Field Study’s Man has pictured himself as a night-watchman; there is also an image of one at Vestry House Museum and consistent to the trail of literary allusion, FSM has dipped into Jules Verne, Journey to the Centre of the Earth, and, H G Wells, Country of the Blind to shed some light on the, some might say, blank darkness of his imagination. 

Monday, 20 June 2011

a field student of binds weeds

Field Study’s Man in E17 paused to admire a glorious emanation of bind weed in and around a fence on Winns Avenue and the front garden of the temporarily closed William Morris Gallery (or Lloyd Park if you will). Bind weed, (Calystegia sepium) also known as Morning Glory, is considered to be one of the great banes of gardener’s lives given that the plant has a remarkably vigorous and resilient root system. The perennial roots defy boundaries and give rise to a wiry and pernicious vine which overwhelms and strangles its hosts. It might just be forgiven by virtue of the temporary gift, the fanfare of its delicate and simply pretty trumpet like flowers. Field Study’s Man was, however, returning home from a shared allotment where the Morning Glory does not have quite the same appeal as that urbane and winsome display reminiscent of Morris’s Honeysuckle design.
Recent rains have invigorated local flora to such an extent Field Study’s Man has shied away from some of his night walks exploring the dark paths of Walthamstow. The resurgence of intermingling foliage and overarching canopies has conspired to make some paths very dark, too dark, and in some instances difficult to discern they are there as paths at all.
Take this path nowhere but between Kirk Road and Gordon Close. 

By night he imagines he would have missed this path - a public right of way? - such is the overgrowth of wayside shrubs and other plants. Field Study’s man has reservations about being seen as a suspicious shadow foraging for footpaths in the undergrowth of overgrown byways. The hazard of a cul de sac in the event of a need to scarper looms big (too much alliteration all ready) and forbiddingly. Of course he could don ultra violet emitting specs in the hope foxes have tagged the territory with the flourescent secretions of their violet glands however such bespectacled novelty has worn off - visually if not in the realm of the olfactory. He doubts he would cope with 3D stinky vision and so Field Study’s Man in E17 will err on the side of caution rejecting daring dos in favour of more ‘cowardy custard’ ways. Call this a survival instinct.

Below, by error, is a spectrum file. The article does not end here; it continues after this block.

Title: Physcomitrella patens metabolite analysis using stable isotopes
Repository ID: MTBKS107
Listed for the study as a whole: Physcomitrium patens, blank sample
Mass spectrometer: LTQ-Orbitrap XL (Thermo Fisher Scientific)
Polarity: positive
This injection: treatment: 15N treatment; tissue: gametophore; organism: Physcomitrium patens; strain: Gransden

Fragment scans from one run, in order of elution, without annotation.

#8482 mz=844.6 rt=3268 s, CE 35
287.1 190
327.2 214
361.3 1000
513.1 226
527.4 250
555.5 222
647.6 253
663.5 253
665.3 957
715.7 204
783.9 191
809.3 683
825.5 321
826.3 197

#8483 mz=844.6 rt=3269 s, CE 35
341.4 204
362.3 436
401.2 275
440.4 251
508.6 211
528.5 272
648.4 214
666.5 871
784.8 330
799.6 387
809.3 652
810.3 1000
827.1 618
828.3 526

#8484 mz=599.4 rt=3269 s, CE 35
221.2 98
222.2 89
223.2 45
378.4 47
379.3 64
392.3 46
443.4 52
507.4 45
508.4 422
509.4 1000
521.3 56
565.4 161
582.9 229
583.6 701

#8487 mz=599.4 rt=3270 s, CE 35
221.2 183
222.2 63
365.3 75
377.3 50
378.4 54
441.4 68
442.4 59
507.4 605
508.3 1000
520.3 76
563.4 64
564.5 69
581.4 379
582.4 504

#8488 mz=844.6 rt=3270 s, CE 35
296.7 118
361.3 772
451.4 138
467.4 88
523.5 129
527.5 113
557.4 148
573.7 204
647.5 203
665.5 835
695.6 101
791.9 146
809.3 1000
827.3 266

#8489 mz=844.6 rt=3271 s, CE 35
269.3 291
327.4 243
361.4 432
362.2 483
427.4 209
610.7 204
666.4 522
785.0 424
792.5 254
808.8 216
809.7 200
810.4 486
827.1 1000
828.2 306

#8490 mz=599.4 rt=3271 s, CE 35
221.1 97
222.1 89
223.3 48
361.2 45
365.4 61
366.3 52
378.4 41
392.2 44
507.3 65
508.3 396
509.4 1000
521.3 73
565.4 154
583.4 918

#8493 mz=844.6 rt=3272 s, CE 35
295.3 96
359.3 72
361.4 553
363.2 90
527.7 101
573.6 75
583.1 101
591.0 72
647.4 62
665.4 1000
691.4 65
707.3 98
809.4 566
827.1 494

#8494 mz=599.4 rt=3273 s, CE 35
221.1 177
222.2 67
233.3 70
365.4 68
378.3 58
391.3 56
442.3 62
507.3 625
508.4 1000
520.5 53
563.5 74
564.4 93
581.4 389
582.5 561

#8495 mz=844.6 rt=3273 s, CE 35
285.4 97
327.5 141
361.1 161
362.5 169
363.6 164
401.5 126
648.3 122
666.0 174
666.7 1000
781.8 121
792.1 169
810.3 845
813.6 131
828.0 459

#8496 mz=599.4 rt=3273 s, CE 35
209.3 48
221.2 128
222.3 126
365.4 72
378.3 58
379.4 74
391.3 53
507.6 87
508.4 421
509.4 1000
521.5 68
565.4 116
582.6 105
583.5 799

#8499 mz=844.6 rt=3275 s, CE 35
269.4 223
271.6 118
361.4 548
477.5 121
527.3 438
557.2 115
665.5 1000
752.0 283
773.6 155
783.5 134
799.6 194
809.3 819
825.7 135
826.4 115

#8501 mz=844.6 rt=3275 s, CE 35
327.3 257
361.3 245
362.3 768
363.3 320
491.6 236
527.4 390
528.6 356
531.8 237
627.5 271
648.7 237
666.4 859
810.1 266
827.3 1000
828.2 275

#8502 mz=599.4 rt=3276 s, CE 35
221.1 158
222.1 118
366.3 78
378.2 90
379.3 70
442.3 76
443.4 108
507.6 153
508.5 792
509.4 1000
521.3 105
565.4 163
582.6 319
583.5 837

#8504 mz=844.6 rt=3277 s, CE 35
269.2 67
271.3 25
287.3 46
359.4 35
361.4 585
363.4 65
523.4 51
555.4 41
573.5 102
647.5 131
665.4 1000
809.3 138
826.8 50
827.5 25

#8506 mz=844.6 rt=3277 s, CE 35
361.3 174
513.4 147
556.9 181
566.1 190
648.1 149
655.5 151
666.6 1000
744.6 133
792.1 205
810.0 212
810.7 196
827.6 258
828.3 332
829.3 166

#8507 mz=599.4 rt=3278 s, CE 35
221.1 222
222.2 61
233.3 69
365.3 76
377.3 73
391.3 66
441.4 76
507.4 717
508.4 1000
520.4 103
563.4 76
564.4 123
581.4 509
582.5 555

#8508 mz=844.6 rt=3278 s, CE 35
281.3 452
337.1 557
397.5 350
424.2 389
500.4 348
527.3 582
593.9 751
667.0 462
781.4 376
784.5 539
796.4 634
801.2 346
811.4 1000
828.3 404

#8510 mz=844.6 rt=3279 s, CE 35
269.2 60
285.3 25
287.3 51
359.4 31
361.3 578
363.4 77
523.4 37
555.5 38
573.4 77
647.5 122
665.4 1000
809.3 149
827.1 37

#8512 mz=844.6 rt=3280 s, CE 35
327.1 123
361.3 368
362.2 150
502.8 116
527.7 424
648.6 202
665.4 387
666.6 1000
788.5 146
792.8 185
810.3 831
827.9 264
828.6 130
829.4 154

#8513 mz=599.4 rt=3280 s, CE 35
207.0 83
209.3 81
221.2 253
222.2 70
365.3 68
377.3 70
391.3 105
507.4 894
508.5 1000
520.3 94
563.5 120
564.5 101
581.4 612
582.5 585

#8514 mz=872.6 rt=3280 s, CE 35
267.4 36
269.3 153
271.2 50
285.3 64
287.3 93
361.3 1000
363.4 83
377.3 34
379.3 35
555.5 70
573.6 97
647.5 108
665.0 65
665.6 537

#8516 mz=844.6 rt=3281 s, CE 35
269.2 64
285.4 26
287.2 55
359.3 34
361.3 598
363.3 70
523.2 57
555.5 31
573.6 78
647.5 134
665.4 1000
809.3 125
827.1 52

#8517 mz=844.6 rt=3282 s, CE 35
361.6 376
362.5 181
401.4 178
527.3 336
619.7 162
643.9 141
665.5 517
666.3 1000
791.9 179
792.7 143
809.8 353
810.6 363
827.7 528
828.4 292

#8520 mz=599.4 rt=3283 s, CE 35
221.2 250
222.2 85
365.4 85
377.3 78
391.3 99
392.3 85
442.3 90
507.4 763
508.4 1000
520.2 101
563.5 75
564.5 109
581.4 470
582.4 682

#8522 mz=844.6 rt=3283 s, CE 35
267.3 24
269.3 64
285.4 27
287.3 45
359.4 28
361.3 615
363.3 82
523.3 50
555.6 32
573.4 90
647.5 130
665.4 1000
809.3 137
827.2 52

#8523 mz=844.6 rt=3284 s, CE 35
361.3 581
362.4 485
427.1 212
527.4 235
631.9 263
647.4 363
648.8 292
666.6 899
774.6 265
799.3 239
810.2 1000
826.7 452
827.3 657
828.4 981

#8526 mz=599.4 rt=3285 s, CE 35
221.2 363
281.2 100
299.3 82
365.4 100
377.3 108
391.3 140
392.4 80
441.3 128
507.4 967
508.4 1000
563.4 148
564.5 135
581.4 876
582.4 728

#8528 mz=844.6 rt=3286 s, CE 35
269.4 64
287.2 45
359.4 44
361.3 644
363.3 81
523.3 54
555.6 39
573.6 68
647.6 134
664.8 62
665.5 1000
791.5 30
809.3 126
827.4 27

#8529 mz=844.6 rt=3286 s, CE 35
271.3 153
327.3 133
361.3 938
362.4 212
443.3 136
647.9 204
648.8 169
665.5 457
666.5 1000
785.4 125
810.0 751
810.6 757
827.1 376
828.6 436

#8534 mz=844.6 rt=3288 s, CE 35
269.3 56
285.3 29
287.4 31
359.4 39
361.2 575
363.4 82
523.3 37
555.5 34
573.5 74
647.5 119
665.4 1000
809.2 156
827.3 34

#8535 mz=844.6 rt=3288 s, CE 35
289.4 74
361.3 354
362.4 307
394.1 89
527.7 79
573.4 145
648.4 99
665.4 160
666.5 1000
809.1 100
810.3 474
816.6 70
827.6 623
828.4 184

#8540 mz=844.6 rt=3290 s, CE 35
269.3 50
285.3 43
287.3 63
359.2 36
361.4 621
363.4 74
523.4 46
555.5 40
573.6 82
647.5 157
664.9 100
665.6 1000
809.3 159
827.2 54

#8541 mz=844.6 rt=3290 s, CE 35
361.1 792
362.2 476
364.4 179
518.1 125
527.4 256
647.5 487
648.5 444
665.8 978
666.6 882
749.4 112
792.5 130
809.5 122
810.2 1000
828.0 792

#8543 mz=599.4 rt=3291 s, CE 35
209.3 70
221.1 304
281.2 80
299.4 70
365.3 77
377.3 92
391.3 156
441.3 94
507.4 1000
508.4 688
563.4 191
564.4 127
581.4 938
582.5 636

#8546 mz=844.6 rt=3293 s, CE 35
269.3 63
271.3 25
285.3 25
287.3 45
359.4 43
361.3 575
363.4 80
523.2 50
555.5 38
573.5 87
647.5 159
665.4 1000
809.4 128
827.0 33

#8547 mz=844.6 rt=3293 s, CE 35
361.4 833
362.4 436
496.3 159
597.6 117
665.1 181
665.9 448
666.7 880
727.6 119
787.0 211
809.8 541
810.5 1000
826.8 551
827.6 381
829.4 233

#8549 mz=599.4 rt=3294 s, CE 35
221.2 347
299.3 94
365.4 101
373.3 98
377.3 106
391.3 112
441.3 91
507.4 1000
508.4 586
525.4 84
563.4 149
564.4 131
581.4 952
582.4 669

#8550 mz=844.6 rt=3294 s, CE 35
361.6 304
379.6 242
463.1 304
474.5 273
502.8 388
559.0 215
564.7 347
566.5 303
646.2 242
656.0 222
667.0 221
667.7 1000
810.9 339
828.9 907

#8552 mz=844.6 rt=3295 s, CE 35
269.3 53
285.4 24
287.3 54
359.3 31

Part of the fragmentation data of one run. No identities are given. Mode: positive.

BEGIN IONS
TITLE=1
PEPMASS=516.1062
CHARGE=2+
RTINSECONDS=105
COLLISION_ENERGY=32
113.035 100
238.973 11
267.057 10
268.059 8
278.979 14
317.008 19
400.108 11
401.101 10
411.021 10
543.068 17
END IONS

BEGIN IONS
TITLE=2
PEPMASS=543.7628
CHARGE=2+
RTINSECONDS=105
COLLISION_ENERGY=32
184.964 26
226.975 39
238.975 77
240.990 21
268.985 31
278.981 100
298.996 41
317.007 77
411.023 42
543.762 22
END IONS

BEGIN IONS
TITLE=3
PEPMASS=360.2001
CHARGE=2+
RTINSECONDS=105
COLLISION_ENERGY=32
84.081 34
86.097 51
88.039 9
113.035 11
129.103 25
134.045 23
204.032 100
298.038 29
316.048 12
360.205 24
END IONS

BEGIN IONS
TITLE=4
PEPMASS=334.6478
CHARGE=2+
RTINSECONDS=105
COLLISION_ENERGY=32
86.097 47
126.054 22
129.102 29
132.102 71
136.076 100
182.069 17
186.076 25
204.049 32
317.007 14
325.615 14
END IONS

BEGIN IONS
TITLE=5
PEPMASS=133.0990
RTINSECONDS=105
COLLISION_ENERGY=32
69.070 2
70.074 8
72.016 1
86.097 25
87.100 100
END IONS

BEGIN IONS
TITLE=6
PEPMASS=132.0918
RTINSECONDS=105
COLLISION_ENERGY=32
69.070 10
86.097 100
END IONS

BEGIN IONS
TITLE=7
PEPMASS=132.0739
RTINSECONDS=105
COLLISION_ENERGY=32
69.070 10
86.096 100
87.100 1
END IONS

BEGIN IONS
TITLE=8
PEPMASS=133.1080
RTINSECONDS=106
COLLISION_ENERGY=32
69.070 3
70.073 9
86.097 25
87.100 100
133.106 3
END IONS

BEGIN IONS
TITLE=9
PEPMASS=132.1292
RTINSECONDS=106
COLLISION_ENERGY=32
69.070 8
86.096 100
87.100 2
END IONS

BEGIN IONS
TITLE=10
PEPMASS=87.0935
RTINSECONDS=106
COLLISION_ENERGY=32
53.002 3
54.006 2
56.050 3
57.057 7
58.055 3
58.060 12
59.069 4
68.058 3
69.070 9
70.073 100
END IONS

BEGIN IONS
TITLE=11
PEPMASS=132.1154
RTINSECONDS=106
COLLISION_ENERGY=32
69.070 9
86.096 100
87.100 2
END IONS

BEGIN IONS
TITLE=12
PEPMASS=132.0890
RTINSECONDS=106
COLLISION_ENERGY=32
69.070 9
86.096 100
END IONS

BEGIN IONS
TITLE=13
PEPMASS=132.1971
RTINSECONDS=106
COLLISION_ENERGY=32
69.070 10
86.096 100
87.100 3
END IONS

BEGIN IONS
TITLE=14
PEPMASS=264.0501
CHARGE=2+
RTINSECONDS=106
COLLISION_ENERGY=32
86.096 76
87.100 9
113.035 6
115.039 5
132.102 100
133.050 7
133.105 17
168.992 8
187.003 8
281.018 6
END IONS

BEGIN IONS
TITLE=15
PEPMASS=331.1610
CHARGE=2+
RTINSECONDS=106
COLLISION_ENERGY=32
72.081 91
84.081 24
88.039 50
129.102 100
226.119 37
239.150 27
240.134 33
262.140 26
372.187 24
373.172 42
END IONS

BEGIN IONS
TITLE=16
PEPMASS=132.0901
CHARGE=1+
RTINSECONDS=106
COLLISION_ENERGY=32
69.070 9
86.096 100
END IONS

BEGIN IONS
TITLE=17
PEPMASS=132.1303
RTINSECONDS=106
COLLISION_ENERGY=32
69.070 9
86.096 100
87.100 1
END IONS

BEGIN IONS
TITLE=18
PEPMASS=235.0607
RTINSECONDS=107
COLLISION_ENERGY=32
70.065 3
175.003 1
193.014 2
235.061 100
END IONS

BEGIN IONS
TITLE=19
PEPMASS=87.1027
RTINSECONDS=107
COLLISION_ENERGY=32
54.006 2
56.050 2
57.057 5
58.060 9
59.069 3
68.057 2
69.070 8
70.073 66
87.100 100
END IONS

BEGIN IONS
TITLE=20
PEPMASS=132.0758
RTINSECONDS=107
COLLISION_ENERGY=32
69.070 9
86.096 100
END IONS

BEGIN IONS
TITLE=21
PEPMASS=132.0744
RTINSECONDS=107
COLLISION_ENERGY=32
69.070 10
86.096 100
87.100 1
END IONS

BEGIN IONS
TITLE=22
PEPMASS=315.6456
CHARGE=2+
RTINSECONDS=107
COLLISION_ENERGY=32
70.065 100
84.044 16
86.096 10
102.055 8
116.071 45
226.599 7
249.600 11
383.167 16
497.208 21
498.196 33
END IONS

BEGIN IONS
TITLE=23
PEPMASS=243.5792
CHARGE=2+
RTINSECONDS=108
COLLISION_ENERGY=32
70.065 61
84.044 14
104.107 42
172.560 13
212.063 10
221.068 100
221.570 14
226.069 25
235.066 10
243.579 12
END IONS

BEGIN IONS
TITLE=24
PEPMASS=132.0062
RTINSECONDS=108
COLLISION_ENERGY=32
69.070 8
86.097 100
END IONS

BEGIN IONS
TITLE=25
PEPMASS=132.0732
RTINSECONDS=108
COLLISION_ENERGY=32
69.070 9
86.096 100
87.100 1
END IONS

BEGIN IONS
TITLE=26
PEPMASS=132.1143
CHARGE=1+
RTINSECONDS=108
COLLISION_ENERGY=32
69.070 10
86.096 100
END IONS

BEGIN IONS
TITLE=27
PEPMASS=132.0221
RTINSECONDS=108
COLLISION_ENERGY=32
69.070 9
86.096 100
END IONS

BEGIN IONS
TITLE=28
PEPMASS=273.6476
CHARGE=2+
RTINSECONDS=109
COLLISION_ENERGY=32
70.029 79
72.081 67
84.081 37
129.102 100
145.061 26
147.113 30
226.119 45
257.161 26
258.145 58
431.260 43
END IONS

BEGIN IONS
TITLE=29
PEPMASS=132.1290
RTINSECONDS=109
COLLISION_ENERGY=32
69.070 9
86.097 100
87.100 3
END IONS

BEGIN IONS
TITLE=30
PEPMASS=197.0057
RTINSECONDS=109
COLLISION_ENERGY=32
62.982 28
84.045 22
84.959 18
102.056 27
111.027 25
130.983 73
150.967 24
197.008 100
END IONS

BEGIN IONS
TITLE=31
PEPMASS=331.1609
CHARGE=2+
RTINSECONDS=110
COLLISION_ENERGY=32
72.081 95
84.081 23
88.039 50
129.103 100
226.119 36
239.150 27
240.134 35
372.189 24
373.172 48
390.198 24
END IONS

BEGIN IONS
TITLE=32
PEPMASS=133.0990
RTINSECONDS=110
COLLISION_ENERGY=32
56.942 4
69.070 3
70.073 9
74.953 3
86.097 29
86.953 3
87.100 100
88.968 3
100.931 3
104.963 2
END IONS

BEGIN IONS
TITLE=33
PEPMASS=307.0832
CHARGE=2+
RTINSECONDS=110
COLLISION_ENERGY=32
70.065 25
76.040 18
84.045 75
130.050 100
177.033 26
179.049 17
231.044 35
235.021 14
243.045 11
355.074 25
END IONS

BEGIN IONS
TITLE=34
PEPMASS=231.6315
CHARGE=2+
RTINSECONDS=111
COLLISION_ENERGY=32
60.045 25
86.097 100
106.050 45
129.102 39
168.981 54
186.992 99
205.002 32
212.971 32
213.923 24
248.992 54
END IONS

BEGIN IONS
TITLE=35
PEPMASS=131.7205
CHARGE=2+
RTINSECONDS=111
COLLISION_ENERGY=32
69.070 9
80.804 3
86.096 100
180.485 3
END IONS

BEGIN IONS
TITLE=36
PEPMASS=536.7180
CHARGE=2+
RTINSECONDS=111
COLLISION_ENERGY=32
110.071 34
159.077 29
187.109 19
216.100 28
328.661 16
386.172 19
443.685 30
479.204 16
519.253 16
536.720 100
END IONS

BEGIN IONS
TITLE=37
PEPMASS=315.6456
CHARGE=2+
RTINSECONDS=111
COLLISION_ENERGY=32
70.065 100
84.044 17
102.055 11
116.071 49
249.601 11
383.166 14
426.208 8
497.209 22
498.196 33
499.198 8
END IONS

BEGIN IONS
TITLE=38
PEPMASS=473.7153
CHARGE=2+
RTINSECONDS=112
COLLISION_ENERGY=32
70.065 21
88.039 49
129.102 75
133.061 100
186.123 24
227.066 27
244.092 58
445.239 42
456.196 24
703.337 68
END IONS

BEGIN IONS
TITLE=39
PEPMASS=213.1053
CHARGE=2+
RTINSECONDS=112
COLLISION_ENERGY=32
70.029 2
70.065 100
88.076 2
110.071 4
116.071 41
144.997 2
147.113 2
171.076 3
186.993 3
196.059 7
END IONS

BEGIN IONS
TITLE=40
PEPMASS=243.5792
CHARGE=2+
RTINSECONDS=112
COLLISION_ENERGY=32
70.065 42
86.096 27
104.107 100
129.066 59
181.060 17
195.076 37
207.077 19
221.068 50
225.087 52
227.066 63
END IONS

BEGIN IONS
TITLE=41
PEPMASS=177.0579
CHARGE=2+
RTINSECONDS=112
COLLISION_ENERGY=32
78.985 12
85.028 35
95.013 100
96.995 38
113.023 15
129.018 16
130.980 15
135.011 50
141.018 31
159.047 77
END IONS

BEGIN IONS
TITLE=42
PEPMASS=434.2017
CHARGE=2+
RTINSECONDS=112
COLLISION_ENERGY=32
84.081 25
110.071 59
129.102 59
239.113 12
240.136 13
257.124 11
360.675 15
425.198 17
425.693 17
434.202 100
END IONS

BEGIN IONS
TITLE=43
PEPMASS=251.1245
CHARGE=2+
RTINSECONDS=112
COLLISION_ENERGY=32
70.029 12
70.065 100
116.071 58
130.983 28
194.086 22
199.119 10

Let’s segue to the cinematic, although staying on a thematic path of jungles. This morning, Field Study’s Man in E17 was happy to disseminate news on behalf of Waltham Forest Arts Club about Screen 17 - a new, regular, affordable and accessible independent community cinema brought to Orford House Social Club by Vintage Cabaraoke and Location Audio. Screen 17, in association with Scribble and Smudge, is launching this venture with a Saturday Kids Film Club, on the 16th July. Here are some of the details from the press release.

  • Saturday 16th July, 10am – 12.30pm. Official launch screening.

The Jungle Book (1967, 78mins, Cert U)
We launch with a children’s timeless classic bringing you a Disney masterpiece that is known and loved by all.  Featuring such unforgettable songs as “The Bare Necessities”, “Trust in me” and “I wanna be like you”, this animated wonder needs little, if any introduction.  Fun is therefore guaranteed for all. 

Now it just so happened, Field Study’s Man in E17 was born 100 years to the day after the birth of Rudyard Kipling, author of, The Jungle Book (1894), on which the Disney cartoon is based. Kipling’s ‘jungle book’ is a collection of short stories which includes, ‘Mowgli’s Brothers’; also published as, ‘Night Song in the Jungle’. Tenuous connections you might say, but was that the protective spirit of Bagheera that crossed my path nowhere near Kirk Road and Gordon Close?